Reading for Today:
2 Chronicles 25:1–27:9
2 Chronicles 25:7 man of God. This is a technical term used about 70 times in the Old Testament, always referring to one who spoke for God. He warned Amaziah not to make idolatrous Israel his ally because the Lord was not with Ephraim, i.e., Israel, the capital of idolatry.
2 Chronicles 25:8 God has power. The man of God reminded the king sarcastically that he would need to be strong, since God wouldn’t help.
2 Chronicles 25:14–16 Amaziah did the unthinkable from both a biblical and political perspective—he embraced the false gods of the people whom he had just defeated. Perhaps he did this because he was seduced by the wicked pleasures of idolatry and because he thought it would help him in assuring no future threat from Edom. However, it only brought destruction to the king, who just wanted to silence the voice of God.
Acts 19:13 itinerant Jewish exorcists. Simon Magus (8:9–25) and Bar-Jesus (13:6–12) were other possible examples of such charlatans (Matt. 12:27). In contrast to the absolute authority exercised by Jesus and the apostles over demons, those exorcists sought to expel the demons by attempting to call on a more potent spirit being—in this case the Lord Jesus.
Acts 19:15 Jesus…Paul I know. Recognizing that the exorcists had no authority over him (unlike Jesus and Paul), the demon rejected their attempt to expel him from his victim. This confirms that the power to cast out demons belonged to Jesus and the apostles and no one else. Even the demons give testimony to that.
Acts 19:19 books. Of secret magical spells. Burning them proved the genuineness of the magicians’ repentance. Having destroyed these books, they could not easily resume their practices. fifty thousand pieces of silver. Fifty thousand days’ wages for a common laborer—an astonishing sum of money given to indicate how widespread the practice of magic was in Ephesus.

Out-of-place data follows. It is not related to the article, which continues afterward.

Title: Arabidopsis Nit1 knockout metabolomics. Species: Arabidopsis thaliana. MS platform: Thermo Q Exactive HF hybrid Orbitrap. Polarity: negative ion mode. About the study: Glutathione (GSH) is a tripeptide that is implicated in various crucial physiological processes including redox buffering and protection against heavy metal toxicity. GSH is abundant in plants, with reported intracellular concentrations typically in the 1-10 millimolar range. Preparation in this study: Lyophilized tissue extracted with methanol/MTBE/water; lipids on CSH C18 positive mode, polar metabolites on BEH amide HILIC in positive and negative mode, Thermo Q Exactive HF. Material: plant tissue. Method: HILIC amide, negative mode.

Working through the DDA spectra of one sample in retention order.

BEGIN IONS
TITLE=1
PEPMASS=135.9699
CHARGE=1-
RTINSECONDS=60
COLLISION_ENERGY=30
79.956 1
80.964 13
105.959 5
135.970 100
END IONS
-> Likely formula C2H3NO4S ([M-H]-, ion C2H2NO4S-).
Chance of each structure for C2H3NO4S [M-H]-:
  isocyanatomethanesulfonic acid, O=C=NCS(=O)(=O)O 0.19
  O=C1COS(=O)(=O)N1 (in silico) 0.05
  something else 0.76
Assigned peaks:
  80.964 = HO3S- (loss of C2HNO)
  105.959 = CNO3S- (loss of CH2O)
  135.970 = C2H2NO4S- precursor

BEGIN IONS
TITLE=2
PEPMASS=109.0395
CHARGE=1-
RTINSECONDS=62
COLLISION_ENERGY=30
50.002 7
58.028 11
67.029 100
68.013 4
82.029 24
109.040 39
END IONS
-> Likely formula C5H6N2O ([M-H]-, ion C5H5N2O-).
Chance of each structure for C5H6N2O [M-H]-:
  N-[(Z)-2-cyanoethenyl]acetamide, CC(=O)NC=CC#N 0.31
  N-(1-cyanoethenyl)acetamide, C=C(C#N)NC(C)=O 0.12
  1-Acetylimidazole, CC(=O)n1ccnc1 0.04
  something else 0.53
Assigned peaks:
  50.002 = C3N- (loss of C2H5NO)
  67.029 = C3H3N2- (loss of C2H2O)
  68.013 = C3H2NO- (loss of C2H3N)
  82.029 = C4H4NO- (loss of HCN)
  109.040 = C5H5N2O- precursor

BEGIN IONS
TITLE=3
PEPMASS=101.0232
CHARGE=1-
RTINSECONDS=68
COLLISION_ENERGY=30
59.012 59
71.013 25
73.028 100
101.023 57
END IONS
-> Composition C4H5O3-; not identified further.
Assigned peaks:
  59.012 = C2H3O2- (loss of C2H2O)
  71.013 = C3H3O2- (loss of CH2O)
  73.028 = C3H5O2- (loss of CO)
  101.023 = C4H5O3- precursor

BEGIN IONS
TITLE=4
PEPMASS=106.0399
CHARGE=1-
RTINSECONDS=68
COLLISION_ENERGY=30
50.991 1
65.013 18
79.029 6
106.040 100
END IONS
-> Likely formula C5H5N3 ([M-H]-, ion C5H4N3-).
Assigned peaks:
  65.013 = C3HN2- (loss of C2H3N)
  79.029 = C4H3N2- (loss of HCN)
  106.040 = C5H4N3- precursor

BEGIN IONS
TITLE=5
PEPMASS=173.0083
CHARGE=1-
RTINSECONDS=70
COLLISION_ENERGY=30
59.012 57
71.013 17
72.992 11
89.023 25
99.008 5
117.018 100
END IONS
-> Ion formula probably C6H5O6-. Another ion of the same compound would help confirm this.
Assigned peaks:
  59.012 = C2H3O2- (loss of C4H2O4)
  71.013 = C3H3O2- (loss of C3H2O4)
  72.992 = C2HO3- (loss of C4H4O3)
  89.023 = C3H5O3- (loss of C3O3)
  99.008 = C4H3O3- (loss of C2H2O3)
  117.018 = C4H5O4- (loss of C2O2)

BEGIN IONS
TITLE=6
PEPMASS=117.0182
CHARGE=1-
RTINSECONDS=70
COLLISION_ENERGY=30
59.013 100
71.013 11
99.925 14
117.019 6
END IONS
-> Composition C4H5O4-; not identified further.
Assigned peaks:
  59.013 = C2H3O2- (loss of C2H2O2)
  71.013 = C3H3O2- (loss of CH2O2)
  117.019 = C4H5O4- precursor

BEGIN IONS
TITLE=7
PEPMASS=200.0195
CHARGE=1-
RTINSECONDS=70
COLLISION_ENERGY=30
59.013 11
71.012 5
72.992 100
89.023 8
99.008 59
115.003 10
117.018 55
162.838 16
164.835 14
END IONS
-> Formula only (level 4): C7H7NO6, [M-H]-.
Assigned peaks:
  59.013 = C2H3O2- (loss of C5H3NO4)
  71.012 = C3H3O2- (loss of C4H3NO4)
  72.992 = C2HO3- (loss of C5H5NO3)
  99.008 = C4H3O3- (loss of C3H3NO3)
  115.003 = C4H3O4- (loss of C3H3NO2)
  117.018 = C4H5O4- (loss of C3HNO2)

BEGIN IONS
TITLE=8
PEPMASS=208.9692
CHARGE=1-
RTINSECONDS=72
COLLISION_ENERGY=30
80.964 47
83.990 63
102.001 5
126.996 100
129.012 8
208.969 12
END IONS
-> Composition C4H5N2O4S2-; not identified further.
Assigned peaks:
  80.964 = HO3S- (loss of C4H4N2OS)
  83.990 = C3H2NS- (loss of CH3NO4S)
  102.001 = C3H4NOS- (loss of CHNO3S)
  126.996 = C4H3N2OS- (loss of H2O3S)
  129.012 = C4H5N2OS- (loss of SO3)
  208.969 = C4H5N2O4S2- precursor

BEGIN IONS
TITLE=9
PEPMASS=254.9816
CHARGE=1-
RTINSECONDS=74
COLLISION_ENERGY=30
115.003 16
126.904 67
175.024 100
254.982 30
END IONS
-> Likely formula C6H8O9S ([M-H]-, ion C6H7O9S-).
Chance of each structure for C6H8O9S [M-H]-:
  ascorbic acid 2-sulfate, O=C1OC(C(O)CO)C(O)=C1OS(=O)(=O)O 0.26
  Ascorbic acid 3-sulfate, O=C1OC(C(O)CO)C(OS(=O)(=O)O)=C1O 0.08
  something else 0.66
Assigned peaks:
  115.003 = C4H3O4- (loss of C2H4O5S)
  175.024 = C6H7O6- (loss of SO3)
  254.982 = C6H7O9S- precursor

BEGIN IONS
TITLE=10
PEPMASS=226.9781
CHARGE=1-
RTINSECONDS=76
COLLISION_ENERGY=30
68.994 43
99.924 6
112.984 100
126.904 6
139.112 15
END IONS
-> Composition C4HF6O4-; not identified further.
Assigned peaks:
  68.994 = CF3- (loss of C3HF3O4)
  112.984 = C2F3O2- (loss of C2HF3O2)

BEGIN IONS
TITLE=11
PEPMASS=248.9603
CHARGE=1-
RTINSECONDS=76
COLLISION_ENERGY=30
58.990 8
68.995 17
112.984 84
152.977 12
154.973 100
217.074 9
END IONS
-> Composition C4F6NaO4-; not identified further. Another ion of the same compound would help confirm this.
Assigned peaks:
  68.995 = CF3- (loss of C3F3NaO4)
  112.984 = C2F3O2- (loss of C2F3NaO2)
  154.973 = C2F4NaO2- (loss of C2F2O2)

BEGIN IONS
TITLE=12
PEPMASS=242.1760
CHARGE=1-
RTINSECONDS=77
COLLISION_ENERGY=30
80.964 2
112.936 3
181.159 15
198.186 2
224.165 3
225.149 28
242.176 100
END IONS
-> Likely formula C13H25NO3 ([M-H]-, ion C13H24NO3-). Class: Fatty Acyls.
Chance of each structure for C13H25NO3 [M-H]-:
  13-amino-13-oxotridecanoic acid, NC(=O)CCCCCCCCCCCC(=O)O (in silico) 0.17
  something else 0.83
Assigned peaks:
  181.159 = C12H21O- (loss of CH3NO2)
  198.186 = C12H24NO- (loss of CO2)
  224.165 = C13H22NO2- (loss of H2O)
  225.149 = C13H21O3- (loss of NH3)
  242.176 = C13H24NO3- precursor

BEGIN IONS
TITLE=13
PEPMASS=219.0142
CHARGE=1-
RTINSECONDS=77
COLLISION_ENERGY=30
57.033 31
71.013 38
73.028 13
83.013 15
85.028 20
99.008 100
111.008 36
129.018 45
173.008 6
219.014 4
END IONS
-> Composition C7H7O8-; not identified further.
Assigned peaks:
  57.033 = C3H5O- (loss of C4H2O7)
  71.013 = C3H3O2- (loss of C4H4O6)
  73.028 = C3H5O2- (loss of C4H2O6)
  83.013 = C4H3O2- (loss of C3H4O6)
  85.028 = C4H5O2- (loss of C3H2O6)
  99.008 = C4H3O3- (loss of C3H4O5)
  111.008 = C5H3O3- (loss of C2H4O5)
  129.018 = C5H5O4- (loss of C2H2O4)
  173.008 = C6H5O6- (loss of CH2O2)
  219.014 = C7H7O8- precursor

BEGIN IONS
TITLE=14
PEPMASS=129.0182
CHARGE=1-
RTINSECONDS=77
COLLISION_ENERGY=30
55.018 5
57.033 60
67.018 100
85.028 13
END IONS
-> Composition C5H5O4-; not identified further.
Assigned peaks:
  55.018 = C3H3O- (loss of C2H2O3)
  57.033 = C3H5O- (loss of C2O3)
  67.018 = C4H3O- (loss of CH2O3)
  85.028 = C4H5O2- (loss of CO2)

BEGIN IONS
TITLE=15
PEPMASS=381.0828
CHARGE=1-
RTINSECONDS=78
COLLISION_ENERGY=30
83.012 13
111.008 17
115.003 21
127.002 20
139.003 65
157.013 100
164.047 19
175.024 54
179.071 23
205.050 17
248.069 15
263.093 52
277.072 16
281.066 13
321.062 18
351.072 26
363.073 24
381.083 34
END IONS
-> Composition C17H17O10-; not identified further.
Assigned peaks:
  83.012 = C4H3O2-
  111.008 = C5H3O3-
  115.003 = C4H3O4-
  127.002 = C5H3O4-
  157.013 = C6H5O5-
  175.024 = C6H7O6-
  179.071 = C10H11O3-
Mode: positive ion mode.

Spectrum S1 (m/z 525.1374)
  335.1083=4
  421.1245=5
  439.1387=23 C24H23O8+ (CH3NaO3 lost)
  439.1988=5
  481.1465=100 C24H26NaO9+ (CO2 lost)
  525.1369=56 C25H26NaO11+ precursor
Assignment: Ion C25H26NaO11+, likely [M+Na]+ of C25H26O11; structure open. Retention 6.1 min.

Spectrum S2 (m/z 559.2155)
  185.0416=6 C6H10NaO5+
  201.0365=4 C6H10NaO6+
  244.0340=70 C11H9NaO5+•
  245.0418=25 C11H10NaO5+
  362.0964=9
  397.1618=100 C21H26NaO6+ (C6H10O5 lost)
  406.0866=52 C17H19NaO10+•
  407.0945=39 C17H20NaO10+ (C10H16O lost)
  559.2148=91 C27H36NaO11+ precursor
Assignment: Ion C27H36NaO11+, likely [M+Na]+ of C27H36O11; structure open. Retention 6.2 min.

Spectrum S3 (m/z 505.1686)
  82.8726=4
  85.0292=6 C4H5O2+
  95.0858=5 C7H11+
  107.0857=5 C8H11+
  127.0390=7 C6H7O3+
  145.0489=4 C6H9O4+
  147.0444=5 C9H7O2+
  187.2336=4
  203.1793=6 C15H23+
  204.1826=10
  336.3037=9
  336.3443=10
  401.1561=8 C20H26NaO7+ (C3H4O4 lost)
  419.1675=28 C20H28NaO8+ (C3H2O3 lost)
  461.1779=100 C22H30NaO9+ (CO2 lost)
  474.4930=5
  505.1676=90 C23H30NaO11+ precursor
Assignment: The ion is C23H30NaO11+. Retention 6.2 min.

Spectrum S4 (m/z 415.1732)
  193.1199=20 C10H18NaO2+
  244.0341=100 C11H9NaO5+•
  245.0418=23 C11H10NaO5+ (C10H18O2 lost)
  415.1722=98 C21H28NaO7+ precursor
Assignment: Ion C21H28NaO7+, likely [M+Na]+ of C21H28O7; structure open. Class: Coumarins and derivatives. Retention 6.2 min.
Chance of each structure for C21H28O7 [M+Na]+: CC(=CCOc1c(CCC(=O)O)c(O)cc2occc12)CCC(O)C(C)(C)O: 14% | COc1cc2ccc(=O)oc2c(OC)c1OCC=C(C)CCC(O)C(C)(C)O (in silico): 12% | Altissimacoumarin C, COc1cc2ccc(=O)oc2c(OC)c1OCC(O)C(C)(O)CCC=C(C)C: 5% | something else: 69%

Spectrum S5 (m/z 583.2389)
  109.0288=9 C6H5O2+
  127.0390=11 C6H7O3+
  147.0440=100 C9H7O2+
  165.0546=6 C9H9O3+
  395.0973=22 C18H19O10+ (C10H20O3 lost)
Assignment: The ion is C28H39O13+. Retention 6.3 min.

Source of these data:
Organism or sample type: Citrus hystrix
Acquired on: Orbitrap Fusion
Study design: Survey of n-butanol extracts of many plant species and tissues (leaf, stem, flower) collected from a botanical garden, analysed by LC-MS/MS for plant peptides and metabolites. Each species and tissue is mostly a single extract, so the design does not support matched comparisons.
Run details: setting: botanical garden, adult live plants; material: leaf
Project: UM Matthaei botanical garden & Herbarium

DAY 15: How could the “disciples” of Acts 19:1 not have received the Holy Spirit?
Coming to Ephesus, Paul found “some disciples.” They were of John the Baptist (v. 3), hence Old Testament seekers. That they did not yet fully understand the Christian faith is evident from their reply to Paul’s question (v. 2). The word “disciple” means “learner,” or “follower,” and does not always refer to Christians (Matt. 9:14; 11:2;Mark 2:18; Luke 5:33; 7:18, 19; 11:1; John 1:35; 6:66). Followers of John the Baptist, like this group, existed into the second century.
“Did you receive the Holy Spirit when you believed?” (v. 2). The question reflects Paul’s uncertainty about their spiritual status. Since all Christians receive the Holy Spirit at the moment of salvation, their answer revealed they were not yet fully Christians. They had not yet received Christian baptism (having been baptized only “into John’s baptism”), which further evidenced that they were not Christians. These disciples did not realize Jesus of Nazareth was the One to whom John’s baptism pointed. Paul gave them instruction not on how to receive the Spirit, but about Jesus Christ. “They were baptized in the name of the Lord Jesus” (v. 5). They believed Paul’s presentation of the gospel and came to saving faith in the Lord Jesus Christ (2:41). Although required of all Christians, baptism does not save.
Then “Paul…laid hands on them” (v. 6). This signified their inclusion into the church. Apostles were also present when the church was born (chap. 2), and when the Samaritans (chap. 8) and Gentiles (chap. 10) were included. In each case, God’s purpose was to emphasize the unity of the church. And they “spoke with tongues and prophesied.” This served as proof that they were part of the church. They also needed tangible evidence that the Holy Spirit now indwelt them, since they had not heard that He had come (v. 2).
From The MacArthur Daily Bible Copyright © 2003. Used by permission of Thomas Nelson Bibles, a division of Thomas Nelson, Inc, Nashville, TN 37214, www.thomasnelson.com.